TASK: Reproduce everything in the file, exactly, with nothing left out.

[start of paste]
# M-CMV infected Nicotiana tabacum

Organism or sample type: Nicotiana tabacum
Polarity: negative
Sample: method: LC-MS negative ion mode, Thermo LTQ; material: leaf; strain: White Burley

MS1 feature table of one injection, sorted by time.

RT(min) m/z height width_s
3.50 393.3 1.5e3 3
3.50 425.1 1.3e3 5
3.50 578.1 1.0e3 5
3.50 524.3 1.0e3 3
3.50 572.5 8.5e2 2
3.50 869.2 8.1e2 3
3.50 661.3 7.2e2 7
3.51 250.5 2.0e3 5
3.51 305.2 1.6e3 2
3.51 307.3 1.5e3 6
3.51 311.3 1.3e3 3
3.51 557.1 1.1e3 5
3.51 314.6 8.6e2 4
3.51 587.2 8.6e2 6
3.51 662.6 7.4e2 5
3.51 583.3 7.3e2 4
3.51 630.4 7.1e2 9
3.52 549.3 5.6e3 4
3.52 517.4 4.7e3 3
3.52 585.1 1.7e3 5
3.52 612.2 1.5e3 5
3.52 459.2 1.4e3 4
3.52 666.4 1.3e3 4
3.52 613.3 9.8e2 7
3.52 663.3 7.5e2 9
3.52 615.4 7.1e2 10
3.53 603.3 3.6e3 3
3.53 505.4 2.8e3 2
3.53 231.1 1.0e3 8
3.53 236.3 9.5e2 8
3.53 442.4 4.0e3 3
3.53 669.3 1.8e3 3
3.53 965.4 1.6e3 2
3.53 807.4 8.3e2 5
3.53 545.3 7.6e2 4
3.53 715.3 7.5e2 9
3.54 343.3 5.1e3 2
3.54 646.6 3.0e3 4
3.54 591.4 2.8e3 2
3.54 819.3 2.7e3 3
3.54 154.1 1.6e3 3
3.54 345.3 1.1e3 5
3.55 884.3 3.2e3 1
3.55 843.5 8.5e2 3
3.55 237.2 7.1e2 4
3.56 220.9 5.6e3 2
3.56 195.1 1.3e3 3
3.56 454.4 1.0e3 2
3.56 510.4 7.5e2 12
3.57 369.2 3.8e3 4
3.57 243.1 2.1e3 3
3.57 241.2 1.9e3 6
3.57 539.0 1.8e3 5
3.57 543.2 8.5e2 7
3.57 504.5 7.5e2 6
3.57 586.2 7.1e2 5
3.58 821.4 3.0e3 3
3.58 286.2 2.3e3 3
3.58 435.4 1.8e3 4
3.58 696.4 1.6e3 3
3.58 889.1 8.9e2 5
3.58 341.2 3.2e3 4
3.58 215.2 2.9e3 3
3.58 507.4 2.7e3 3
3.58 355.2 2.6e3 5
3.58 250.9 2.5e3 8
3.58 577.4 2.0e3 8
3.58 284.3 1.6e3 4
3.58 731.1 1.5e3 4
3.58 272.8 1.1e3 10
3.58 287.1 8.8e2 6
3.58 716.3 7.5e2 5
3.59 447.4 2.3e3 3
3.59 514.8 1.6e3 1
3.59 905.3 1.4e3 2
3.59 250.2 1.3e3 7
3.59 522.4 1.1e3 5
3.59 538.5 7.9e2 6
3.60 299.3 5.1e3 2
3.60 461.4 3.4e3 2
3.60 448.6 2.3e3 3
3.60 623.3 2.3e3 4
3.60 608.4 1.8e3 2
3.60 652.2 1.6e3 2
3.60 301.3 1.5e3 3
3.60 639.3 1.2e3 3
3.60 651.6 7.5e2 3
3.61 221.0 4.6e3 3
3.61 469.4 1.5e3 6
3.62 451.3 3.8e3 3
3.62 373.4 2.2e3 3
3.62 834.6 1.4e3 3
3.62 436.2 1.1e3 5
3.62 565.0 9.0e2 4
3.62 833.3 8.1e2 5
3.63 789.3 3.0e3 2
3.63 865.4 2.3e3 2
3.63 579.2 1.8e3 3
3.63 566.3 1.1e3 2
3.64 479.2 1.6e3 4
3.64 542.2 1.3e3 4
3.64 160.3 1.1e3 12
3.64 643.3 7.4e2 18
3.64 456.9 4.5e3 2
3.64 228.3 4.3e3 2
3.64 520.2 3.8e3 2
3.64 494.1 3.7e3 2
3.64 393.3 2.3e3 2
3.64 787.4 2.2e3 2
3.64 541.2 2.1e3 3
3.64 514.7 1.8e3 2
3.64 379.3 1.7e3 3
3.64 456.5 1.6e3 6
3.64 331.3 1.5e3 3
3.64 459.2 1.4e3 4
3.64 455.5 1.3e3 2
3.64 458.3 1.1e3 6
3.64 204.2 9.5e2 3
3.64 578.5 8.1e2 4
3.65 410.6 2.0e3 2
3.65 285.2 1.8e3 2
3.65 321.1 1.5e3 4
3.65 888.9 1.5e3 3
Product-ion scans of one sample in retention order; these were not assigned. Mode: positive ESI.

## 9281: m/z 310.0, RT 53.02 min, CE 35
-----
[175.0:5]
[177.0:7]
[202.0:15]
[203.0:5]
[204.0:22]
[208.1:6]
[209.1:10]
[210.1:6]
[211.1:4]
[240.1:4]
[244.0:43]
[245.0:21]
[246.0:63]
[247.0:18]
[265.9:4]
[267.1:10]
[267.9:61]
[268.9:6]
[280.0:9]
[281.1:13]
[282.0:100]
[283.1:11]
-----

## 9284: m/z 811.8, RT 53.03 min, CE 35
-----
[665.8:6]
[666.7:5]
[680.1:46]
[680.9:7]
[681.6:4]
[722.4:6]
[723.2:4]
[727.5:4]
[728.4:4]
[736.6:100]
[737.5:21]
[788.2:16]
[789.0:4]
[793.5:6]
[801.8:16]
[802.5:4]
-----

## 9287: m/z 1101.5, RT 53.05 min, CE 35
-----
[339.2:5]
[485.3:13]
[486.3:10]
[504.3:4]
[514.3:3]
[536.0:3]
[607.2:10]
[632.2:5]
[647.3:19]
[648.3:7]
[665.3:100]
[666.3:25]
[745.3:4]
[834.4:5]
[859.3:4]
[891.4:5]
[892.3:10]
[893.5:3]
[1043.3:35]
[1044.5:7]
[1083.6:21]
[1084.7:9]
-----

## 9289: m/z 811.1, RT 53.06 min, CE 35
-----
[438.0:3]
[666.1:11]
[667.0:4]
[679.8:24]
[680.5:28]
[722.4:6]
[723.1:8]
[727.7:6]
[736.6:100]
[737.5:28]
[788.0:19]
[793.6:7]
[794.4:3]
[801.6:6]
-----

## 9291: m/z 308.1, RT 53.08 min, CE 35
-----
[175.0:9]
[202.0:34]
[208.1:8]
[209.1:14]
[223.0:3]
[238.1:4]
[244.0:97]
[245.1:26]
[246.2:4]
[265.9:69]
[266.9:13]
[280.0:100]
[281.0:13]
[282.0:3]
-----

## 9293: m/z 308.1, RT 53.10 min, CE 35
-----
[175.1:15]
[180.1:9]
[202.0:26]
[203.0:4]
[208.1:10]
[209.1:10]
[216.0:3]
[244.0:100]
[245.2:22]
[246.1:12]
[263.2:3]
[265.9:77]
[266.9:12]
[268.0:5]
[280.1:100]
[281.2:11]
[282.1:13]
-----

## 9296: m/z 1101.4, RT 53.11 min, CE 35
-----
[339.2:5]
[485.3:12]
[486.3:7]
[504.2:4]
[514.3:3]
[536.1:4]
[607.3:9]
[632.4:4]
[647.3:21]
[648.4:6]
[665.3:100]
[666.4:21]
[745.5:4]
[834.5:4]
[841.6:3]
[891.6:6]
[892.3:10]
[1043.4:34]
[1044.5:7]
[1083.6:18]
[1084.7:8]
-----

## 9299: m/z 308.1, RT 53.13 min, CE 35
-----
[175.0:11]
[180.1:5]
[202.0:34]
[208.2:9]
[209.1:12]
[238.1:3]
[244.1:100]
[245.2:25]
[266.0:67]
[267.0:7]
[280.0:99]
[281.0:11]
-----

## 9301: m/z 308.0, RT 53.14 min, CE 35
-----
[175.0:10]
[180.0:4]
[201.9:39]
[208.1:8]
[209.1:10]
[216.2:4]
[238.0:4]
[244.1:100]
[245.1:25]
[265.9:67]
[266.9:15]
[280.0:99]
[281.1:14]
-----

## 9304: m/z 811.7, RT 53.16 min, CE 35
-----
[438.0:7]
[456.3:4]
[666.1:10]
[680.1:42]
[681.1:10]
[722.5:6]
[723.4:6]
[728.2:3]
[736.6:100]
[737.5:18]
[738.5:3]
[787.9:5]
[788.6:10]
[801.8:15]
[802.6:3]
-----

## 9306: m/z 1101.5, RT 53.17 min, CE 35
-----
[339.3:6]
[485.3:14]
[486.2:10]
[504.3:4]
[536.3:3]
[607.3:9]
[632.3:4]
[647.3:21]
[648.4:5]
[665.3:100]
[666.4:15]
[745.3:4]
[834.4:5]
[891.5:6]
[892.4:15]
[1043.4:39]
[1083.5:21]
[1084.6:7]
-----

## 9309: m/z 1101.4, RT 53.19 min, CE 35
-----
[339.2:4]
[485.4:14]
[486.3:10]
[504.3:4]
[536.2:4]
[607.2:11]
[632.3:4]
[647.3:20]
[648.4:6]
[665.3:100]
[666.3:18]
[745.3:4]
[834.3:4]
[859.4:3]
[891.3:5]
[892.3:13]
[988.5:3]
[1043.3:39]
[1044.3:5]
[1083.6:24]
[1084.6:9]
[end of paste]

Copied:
# M-CMV infected Nicotiana tabacum

Organism or sample type: Nicotiana tabacum
Polarity: negative
Sample: method: LC-MS negative ion mode, Thermo LTQ; material: leaf; strain: White Burley

MS1 feature table of one injection, sorted by time.

RT(min) m/z height width_s
3.50 393.3 1.5e3 3
3.50 425.1 1.3e3 5
3.50 578.1 1.0e3 5
3.50 524.3 1.0e3 3
3.50 572.5 8.5e2 2
3.50 869.2 8.1e2 3
3.50 661.3 7.2e2 7
3.51 250.5 2.0e3 5
3.51 305.2 1.6e3 2
3.51 307.3 1.5e3 6
3.51 311.3 1.3e3 3
3.51 557.1 1.1e3 5
3.51 314.6 8.6e2 4
3.51 587.2 8.6e2 6
3.51 662.6 7.4e2 5
3.51 583.3 7.3e2 4
3.51 630.4 7.1e2 9
3.52 549.3 5.6e3 4
3.52 517.4 4.7e3 3
3.52 585.1 1.7e3 5
3.52 612.2 1.5e3 5
3.52 459.2 1.4e3 4
3.52 666.4 1.3e3 4
3.52 613.3 9.8e2 7
3.52 663.3 7.5e2 9
3.52 615.4 7.1e2 10
3.53 603.3 3.6e3 3
3.53 505.4 2.8e3 2
3.53 231.1 1.0e3 8
3.53 236.3 9.5e2 8
3.53 442.4 4.0e3 3
3.53 669.3 1.8e3 3
3.53 965.4 1.6e3 2
3.53 807.4 8.3e2 5
3.53 545.3 7.6e2 4
3.53 715.3 7.5e2 9
3.54 343.3 5.1e3 2
3.54 646.6 3.0e3 4
3.54 591.4 2.8e3 2
3.54 819.3 2.7e3 3
3.54 154.1 1.6e3 3
3.54 345.3 1.1e3 5
3.55 884.3 3.2e3 1
3.55 843.5 8.5e2 3
3.55 237.2 7.1e2 4
3.56 220.9 5.6e3 2
3.56 195.1 1.3e3 3
3.56 454.4 1.0e3 2
3.56 510.4 7.5e2 12
3.57 369.2 3.8e3 4
3.57 243.1 2.1e3 3
3.57 241.2 1.9e3 6
3.57 539.0 1.8e3 5
3.57 543.2 8.5e2 7
3.57 504.5 7.5e2 6
3.57 586.2 7.1e2 5
3.58 821.4 3.0e3 3
3.58 286.2 2.3e3 3
3.58 435.4 1.8e3 4
3.58 696.4 1.6e3 3
3.58 889.1 8.9e2 5
3.58 341.2 3.2e3 4
3.58 215.2 2.9e3 3
3.58 507.4 2.7e3 3
3.58 355.2 2.6e3 5
3.58 250.9 2.5e3 8
3.58 577.4 2.0e3 8
3.58 284.3 1.6e3 4
3.58 731.1 1.5e3 4
3.58 272.8 1.1e3 10
3.58 287.1 8.8e2 6
3.58 716.3 7.5e2 5
3.59 447.4 2.3e3 3
3.59 514.8 1.6e3 1
3.59 905.3 1.4e3 2
3.59 250.2 1.3e3 7
3.59 522.4 1.1e3 5
3.59 538.5 7.9e2 6
3.60 299.3 5.1e3 2
3.60 461.4 3.4e3 2
3.60 448.6 2.3e3 3
3.60 623.3 2.3e3 4
3.60 608.4 1.8e3 2
3.60 652.2 1.6e3 2
3.60 301.3 1.5e3 3
3.60 639.3 1.2e3 3
3.60 651.6 7.5e2 3
3.61 221.0 4.6e3 3
3.61 469.4 1.5e3 6
3.62 451.3 3.8e3 3
3.62 373.4 2.2e3 3
3.62 834.6 1.4e3 3
3.62 436.2 1.1e3 5
3.62 565.0 9.0e2 4
3.62 833.3 8.1e2 5
3.63 789.3 3.0e3 2
3.63 865.4 2.3e3 2
3.63 579.2 1.8e3 3
3.63 566.3 1.1e3 2
3.64 479.2 1.6e3 4
3.64 542.2 1.3e3 4
3.64 160.3 1.1e3 12
3.64 643.3 7.4e2 18
3.64 456.9 4.5e3 2
3.64 228.3 4.3e3 2
3.64 520.2 3.8e3 2
3.64 494.1 3.7e3 2
3.64 393.3 2.3e3 2
3.64 787.4 2.2e3 2
3.64 541.2 2.1e3 3
3.64 514.7 1.8e3 2
3.64 379.3 1.7e3 3
3.64 456.5 1.6e3 6
3.64 331.3 1.5e3 3
3.64 459.2 1.4e3 4
3.64 455.5 1.3e3 2
3.64 458.3 1.1e3 6
3.64 204.2 9.5e2 3
3.64 578.5 8.1e2 4
3.65 410.6 2.0e3 2
3.65 285.2 1.8e3 2
3.65 321.1 1.5e3 4
3.65 888.9 1.5e3 3
Product-ion scans of one sample in retention order; these were not assigned. Mode: positive ESI.

## 9281: m/z 310.0, RT 53.02 min, CE 35
-----
[175.0:5]
[177.0:7]
[202.0:15]
[203.0:5]
[204.0:22]
[208.1:6]
[209.1:10]
[210.1:6]
[211.1:4]
[240.1:4]
[244.0:43]
[245.0:21]
[246.0:63]
[247.0:18]
[265.9:4]
[267.1:10]
[267.9:61]
[268.9:6]
[280.0:9]
[281.1:13]
[282.0:100]
[283.1:11]
-----

## 9284: m/z 811.8, RT 53.03 min, CE 35
-----
[665.8:6]
[666.7:5]
[680.1:46]
[680.9:7]
[681.6:4]
[722.4:6]
[723.2:4]
[727.5:4]
[728.4:4]
[736.6:100]
[737.5:21]
[788.2:16]
[789.0:4]
[793.5:6]
[801.8:16]
[802.5:4]
-----

## 9287: m/z 1101.5, RT 53.05 min, CE 35
-----
[339.2:5]
[485.3:13]
[486.3:10]
[504.3:4]
[514.3:3]
[536.0:3]
[607.2:10]
[632.2:5]
[647.3:19]
[648.3:7]
[665.3:100]
[666.3:25]
[745.3:4]
[834.4:5]
[859.3:4]
[891.4:5]
[892.3:10]
[893.5:3]
[1043.3:35]
[1044.5:7]
[1083.6:21]
[1084.7:9]
-----

## 9289: m/z 811.1, RT 53.06 min, CE 35
-----
[438.0:3]
[666.1:11]
[667.0:4]
[679.8:24]
[680.5:28]
[722.4:6]
[723.1:8]
[727.7:6]
[736.6:100]
[737.5:28]
[788.0:19]
[793.6:7]
[794.4:3]
[801.6:6]
-----

## 9291: m/z 308.1, RT 53.08 min, CE 35
-----
[175.0:9]
[202.0:34]
[208.1:8]
[209.1:14]
[223.0:3]
[238.1:4]
[244.0:97]
[245.1:26]
[246.2:4]
[265.9:69]
[266.9:13]
[280.0:100]
[281.0:13]
[282.0:3]
-----

## 9293: m/z 308.1, RT 53.10 min, CE 35
-----
[175.1:15]
[180.1:9]
[202.0:26]
[203.0:4]
[208.1:10]
[209.1:10]
[216.0:3]
[244.0:100]
[245.2:22]
[246.1:12]
[263.2:3]
[265.9:77]
[266.9:12]
[268.0:5]
[280.1:100]
[281.2:11]
[282.1:13]
-----

## 9296: m/z 1101.4, RT 53.11 min, CE 35
-----
[339.2:5]
[485.3:12]
[486.3:7]
[504.2:4]
[514.3:3]
[536.1:4]
[607.3:9]
[632.4:4]
[647.3:21]
[648.4:6]
[665.3:100]
[666.4:21]
[745.5:4]
[834.5:4]
[841.6:3]
[891.6:6]
[892.3:10]
[1043.4:34]
[1044.5:7]
[1083.6:18]
[1084.7:8]
-----

## 9299: m/z 308.1, RT 53.13 min, CE 35
-----
[175.0:11]
[180.1:5]
[202.0:34]
[208.2:9]
[209.1:12]
[238.1:3]
[244.1:100]
[245.2:25]
[266.0:67]
[267.0:7]
[280.0:99]
[281.0:11]
-----

## 9301: m/z 308.0, RT 53.14 min, CE 35
-----
[175.0:10]
[180.0:4]
[201.9:39]
[208.1:8]
[209.1:10]
[216.2:4]
[238.0:4]
[244.1:100]
[245.1:25]
[265.9:67]
[266.9:15]
[280.0:99]
[281.1:14]
-----

## 9304: m/z 811.7, RT 53.16 min, CE 35
-----
[438.0:7]
[456.3:4]
[666.1:10]
[680.1:42]
[681.1:10]
[722.5:6]
[723.4:6]
[728.2:3]
[736.6:100]
[737.5:18]
[738.5:3]
[787.9:5]
[788.6:10]
[801.8:15]
[802.6:3]
-----

## 9306: m/z 1101.5, RT 53.17 min, CE 35
-----
[339.3:6]
[485.3:14]
[486.2:10]
[504.3:4]
[536.3:3]
[607.3:9]
[632.3:4]
[647.3:21]
[648.4:5]
[665.3:100]
[666.4:15]
[745.3:4]
[834.4:5]
[891.5:6]
[892.4:15]
[1043.4:39]
[1083.5:21]
[1084.6:7]
-----

## 9309: m/z 1101.4, RT 53.19 min, CE 35
-----
[339.2:4]
[485.4:14]
[486.3:10]
[504.3:4]
[536.2:4]
[607.2:11]
[632.3:4]
[647.3:20]
[648.4:6]
[665.3:100]
[666.3:18]
[745.3:4]
[834.3:4]
[859.4:3]
[891.3:5]
[892.3:13]
[988.5:3]
[1043.3:39]
[1044.3:5]
[1083.6:24]
[1084.6:9]